Patches, Creams, and Gels for Arthritis Pain

Pain from arthritis in women most commonly occurs in the hands, knees, hips, lower back, and neck.  With the hands, the pain usually starts in the thumb joint, the carpometacarpal joint.  Oral NSAIDs (non-steroidal anti-inflammatory drugs) work well but can irritate the stomach lining and cause problems with the kidneys. It turns out, topical patches and creams are safe, effective alternatives for arthritis pain. Here’s what works. 

Flector Patch (Diclofenac patch)

Flector is a prescription patch of the topical NSAID Diclofenac and, in studies, is the most effective for pain relief. Patches are changed every 12 to 24 hours, but they are expensive and often not covered by insurance. Make sure you shop around for the best cash price using These work 

Voltaren gel (Diclofenac gel) 

This topical NSAID is now available over the counter, and a 5.3 oz tube (150-gram tube) will cost around $25. Shop around because if your doctor sends it as a prescription, you can also pay cash for it using GoodRx and save some money.  Applied 3-4 times daily to the hands, feet, or knees, Voltaren gel effectively relieves pain.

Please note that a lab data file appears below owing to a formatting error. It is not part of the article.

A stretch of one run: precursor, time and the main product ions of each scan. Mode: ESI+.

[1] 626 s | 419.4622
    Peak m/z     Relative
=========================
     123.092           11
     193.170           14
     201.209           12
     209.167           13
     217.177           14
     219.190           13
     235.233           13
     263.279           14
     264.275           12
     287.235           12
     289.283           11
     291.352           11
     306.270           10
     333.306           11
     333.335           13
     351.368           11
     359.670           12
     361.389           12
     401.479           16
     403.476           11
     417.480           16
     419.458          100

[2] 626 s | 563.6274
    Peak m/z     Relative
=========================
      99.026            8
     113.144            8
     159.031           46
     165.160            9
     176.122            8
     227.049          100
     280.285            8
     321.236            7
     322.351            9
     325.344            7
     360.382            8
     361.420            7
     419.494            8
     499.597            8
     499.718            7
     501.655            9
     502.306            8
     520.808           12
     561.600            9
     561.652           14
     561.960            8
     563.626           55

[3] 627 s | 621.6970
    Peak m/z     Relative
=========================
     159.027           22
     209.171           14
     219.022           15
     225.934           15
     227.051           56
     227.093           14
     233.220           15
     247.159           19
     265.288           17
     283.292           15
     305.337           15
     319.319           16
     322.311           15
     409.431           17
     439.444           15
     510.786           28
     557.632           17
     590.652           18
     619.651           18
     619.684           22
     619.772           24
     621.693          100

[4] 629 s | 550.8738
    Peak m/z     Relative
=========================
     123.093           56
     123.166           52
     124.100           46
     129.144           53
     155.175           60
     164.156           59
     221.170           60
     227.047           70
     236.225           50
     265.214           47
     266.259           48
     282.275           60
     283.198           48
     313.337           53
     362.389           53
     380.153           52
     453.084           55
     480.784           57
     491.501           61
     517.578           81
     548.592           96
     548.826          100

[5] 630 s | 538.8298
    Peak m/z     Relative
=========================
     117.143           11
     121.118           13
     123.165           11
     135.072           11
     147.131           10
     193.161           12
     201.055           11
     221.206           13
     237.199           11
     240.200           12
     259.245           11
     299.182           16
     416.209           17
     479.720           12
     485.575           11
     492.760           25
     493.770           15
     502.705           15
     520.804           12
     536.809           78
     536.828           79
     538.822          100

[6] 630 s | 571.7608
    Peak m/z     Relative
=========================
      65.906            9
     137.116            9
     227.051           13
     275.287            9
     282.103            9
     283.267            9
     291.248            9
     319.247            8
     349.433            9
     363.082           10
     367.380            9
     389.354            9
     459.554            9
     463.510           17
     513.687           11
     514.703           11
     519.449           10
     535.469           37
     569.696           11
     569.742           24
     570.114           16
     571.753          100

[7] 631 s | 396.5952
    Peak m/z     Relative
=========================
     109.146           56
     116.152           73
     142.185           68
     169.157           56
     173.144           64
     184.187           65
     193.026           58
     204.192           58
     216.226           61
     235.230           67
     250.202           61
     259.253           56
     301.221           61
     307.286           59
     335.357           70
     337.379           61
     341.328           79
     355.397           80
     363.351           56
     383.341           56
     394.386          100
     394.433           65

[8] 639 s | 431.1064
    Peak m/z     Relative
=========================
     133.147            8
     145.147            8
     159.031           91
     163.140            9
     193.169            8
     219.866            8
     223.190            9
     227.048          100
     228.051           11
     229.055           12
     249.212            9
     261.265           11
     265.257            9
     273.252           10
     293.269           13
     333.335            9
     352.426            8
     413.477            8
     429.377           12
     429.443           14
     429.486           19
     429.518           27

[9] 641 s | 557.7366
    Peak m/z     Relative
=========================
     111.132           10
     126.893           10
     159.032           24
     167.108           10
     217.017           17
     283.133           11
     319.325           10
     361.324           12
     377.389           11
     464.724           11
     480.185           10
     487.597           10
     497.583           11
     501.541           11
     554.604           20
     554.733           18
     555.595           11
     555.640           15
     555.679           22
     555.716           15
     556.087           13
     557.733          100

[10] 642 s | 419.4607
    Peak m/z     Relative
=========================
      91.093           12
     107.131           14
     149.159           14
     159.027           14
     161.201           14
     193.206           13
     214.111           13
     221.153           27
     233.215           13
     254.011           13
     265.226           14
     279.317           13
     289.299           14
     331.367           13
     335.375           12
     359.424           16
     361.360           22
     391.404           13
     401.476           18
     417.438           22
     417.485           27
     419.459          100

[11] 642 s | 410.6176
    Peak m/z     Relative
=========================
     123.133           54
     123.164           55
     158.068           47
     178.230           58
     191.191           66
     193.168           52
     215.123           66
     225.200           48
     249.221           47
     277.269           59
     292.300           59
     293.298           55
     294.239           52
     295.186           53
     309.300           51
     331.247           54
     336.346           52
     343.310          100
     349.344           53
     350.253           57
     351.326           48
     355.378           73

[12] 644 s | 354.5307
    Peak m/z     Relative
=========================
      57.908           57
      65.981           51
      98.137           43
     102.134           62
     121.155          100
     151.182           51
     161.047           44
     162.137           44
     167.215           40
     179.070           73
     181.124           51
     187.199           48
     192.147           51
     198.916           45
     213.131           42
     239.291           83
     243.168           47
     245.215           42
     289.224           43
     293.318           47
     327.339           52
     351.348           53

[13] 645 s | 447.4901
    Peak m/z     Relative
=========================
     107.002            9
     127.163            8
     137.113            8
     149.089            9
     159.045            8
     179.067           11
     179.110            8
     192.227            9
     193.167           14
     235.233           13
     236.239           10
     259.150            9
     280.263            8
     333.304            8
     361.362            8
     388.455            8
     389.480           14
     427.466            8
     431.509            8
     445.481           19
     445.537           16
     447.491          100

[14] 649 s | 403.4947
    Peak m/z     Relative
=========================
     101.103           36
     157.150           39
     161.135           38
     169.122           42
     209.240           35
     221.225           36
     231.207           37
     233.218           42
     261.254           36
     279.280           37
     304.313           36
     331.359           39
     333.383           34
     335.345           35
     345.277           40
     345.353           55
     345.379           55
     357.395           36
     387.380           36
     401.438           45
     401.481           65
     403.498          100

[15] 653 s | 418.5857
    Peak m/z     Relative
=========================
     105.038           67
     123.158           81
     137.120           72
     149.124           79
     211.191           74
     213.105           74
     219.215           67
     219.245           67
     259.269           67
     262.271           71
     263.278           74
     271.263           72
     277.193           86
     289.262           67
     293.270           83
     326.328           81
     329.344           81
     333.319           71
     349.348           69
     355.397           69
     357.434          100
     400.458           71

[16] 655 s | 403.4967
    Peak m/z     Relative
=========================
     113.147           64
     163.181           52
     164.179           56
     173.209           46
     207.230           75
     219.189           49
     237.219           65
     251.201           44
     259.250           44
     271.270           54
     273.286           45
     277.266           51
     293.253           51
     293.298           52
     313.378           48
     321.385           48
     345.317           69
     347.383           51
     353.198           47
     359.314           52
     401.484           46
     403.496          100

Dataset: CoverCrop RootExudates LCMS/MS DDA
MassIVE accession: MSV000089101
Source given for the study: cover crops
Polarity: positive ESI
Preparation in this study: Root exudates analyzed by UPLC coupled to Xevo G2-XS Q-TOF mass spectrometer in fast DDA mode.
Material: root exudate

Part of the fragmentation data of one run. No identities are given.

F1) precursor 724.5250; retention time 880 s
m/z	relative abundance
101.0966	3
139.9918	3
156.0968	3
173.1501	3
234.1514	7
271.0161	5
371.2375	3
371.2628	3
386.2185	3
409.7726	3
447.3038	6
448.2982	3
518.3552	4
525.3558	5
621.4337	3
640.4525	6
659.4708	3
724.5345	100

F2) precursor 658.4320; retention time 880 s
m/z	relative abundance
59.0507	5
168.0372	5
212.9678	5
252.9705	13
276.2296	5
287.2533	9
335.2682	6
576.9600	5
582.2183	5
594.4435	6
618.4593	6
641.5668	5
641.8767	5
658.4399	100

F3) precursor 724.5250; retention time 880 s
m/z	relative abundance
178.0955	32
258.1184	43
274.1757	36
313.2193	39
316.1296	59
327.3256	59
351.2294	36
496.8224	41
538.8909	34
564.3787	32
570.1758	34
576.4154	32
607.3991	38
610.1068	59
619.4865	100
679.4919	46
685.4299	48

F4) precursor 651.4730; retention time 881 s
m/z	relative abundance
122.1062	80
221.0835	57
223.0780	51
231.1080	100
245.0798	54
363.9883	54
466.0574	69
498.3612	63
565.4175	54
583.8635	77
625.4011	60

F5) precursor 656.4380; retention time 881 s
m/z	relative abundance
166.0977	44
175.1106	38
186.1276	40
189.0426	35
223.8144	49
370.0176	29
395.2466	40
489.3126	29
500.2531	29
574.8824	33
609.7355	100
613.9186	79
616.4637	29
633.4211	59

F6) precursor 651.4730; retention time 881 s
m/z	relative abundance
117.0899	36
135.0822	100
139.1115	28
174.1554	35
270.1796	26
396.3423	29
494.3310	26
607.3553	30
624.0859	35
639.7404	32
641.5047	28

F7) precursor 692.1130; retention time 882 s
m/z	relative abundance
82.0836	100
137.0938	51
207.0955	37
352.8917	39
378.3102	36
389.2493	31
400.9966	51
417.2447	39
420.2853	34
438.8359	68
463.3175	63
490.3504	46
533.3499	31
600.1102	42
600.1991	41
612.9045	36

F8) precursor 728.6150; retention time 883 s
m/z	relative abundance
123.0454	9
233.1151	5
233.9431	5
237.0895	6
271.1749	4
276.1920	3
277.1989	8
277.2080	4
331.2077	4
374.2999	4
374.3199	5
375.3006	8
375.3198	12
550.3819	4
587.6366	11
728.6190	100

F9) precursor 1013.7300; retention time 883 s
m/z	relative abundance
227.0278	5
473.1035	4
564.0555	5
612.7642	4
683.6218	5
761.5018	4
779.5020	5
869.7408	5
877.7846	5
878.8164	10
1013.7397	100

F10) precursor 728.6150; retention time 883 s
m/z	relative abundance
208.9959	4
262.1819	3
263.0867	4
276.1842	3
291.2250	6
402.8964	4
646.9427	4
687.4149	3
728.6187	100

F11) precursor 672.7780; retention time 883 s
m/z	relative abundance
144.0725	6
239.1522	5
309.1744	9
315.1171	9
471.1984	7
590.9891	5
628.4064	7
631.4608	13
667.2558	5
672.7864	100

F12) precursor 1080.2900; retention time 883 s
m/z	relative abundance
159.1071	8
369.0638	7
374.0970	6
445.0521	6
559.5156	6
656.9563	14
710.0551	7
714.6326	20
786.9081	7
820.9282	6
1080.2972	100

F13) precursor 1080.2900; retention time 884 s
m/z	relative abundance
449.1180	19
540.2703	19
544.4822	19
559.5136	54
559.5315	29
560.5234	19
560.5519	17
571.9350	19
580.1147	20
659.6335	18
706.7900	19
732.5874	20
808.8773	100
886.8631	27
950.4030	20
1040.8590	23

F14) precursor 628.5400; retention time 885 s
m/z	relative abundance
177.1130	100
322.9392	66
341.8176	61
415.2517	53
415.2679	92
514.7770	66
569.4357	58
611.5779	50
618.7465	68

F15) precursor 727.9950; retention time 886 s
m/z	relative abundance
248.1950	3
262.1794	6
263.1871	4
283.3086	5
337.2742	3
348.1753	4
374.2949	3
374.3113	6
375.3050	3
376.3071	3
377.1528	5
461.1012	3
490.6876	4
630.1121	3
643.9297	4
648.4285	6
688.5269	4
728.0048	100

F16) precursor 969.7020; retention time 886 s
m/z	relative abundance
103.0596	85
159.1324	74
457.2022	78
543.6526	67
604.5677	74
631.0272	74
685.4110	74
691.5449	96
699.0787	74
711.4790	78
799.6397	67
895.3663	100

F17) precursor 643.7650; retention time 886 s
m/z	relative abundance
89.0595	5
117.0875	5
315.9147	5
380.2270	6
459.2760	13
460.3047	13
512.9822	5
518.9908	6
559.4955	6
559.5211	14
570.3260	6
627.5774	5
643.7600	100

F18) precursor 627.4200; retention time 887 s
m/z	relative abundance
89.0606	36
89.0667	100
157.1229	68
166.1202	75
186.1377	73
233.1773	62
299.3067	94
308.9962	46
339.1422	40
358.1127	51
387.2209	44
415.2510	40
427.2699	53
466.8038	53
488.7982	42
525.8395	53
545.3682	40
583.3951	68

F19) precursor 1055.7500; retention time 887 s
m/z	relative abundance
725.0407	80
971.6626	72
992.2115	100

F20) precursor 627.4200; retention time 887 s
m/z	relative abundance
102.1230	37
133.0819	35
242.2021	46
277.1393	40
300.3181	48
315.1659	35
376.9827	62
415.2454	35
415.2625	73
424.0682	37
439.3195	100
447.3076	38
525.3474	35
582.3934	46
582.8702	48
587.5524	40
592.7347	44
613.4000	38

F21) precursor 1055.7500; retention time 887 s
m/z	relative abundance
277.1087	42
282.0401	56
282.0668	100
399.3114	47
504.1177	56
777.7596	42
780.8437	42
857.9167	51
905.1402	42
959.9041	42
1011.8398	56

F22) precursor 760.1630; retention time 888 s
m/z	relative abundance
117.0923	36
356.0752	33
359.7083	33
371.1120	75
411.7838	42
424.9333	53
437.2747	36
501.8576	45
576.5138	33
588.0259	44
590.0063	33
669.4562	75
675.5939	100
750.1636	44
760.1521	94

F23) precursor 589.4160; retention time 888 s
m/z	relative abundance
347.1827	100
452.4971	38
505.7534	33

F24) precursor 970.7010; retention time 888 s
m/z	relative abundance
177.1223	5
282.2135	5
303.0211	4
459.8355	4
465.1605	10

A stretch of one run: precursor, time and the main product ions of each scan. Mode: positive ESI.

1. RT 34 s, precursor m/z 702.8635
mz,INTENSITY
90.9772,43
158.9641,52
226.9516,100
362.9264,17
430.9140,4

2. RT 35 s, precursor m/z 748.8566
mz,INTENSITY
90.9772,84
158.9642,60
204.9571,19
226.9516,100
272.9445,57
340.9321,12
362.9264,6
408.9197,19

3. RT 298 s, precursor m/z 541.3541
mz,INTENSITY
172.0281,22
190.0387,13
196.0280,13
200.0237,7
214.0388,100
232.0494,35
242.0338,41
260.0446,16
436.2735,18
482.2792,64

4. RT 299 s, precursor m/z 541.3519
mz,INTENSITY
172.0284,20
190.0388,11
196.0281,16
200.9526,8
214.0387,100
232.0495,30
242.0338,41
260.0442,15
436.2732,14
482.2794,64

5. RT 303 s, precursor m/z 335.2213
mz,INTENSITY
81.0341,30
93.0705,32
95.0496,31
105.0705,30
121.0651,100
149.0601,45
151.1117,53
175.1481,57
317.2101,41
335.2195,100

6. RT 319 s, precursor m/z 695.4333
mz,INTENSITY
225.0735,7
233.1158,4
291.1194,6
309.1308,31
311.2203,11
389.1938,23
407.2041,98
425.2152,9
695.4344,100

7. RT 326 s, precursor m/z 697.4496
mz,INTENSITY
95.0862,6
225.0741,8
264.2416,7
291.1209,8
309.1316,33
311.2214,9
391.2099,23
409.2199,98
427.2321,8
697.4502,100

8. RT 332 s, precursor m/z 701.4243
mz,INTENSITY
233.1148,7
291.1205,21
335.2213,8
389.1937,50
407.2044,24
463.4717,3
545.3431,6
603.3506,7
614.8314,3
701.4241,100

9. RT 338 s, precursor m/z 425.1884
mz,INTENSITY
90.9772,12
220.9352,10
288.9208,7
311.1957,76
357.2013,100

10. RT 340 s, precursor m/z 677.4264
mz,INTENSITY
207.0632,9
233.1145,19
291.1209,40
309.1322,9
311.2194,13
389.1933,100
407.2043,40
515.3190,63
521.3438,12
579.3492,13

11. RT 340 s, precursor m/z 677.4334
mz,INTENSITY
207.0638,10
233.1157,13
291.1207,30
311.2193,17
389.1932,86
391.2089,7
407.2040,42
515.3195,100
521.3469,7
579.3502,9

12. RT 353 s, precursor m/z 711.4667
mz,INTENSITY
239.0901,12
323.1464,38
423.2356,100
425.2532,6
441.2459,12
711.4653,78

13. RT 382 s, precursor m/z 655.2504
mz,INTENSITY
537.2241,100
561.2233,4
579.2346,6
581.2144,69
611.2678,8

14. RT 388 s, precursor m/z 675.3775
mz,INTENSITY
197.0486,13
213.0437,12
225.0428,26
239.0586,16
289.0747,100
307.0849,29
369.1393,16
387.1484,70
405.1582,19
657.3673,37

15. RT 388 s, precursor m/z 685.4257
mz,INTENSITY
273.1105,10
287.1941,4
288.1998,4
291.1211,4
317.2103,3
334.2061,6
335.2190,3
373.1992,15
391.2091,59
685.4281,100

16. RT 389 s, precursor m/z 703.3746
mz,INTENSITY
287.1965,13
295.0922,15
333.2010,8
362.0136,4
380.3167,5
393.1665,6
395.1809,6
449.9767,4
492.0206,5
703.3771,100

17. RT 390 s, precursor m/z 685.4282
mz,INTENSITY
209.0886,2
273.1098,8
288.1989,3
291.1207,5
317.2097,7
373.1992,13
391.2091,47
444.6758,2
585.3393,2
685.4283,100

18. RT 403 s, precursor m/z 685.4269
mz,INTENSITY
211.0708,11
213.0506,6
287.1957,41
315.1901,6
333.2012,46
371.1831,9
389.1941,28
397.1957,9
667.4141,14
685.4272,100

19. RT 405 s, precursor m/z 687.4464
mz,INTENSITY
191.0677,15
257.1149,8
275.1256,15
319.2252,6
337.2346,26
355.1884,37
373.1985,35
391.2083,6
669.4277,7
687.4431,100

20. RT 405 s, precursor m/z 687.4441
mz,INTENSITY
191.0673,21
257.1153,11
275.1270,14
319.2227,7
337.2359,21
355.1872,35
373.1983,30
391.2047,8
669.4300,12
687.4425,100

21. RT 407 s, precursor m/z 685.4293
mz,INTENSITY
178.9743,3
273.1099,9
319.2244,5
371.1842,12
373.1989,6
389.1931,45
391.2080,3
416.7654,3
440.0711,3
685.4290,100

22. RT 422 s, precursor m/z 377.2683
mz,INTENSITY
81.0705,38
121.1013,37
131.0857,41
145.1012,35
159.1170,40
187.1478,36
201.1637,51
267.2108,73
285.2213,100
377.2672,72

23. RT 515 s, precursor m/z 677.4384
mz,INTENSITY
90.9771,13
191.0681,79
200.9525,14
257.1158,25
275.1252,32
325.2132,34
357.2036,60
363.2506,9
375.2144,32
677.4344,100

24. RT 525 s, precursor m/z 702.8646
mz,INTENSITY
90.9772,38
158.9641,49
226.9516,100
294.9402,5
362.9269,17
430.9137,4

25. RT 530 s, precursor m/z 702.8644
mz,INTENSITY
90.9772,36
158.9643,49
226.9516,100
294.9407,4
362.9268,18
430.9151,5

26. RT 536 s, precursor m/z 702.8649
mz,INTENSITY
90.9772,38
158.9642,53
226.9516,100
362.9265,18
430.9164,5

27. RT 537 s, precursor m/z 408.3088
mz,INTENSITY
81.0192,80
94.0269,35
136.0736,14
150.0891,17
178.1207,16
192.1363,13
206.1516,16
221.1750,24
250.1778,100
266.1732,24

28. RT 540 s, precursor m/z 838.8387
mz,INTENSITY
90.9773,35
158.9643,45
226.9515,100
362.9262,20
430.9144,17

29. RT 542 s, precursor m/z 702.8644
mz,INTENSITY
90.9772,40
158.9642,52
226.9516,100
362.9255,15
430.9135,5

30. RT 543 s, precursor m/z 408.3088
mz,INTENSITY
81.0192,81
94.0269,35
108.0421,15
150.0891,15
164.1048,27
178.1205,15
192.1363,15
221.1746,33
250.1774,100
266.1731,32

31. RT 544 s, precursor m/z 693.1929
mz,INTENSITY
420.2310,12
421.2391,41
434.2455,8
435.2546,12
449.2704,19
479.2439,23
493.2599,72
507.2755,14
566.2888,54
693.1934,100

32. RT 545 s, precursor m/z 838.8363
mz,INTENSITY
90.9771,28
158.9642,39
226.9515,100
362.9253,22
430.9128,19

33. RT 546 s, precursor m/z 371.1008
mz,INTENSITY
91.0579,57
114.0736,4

Pennsaid (Diclofenac solution) 

Available as a prescription, diclofenac solution (Pennsaid) is a liquid formulation best studied for knee arthritis. Topical diclofenac solution is applied directly to the area of pain, two pumps two times a day, for treatment of symptoms associated with osteoarthritis of the knee. Again, insurance may not cover it, so you’ll search for the cash pay price, which can be as low as $28 a bottle. 

Lidocaine patches: over-the-counter or prescription? 

For localized areas, lidocaine patches are effective at relieving pain. What’s new here is that a stronger over-the-counter 4%  lidocaine is now available combined with menthol (Salonpas).  Prescription lidocaine 5% patches work well, but the over-the-counter options are equivalent for pain relief in comparison studies. Read on. 

Lidoderm patches (5% lidocaine) are available by prescription only and applied to the painful area for up to 12 hours within a 24 hour period. You can cut patches into smaller sizes with scissors, but the gels and solutions are often easier to use than the patches. Insurance companies don’t like to cover these (see a theme here), but a pro-tip here is that a box of 30 patches can be as low as $48-50 dollars using with a prescription from your doctor. 

Salonpas Lidocaine 4% gel patches are now over the counter.

An attractive new item because it’s easily available over-the-counter. The patches are changed once or twice daily, and six patches are around 30 dollars, so another pro-tip here is that paying cash for Lidoderm patches with a prescription from your doctor may be a better alternative. Lidoderm patches are 5% lidocaine (vs. 4% in the over-the-counter form) and last longer, oh, and it’s cheaper with the cash pay price. 

Hope this helps

Dr. O.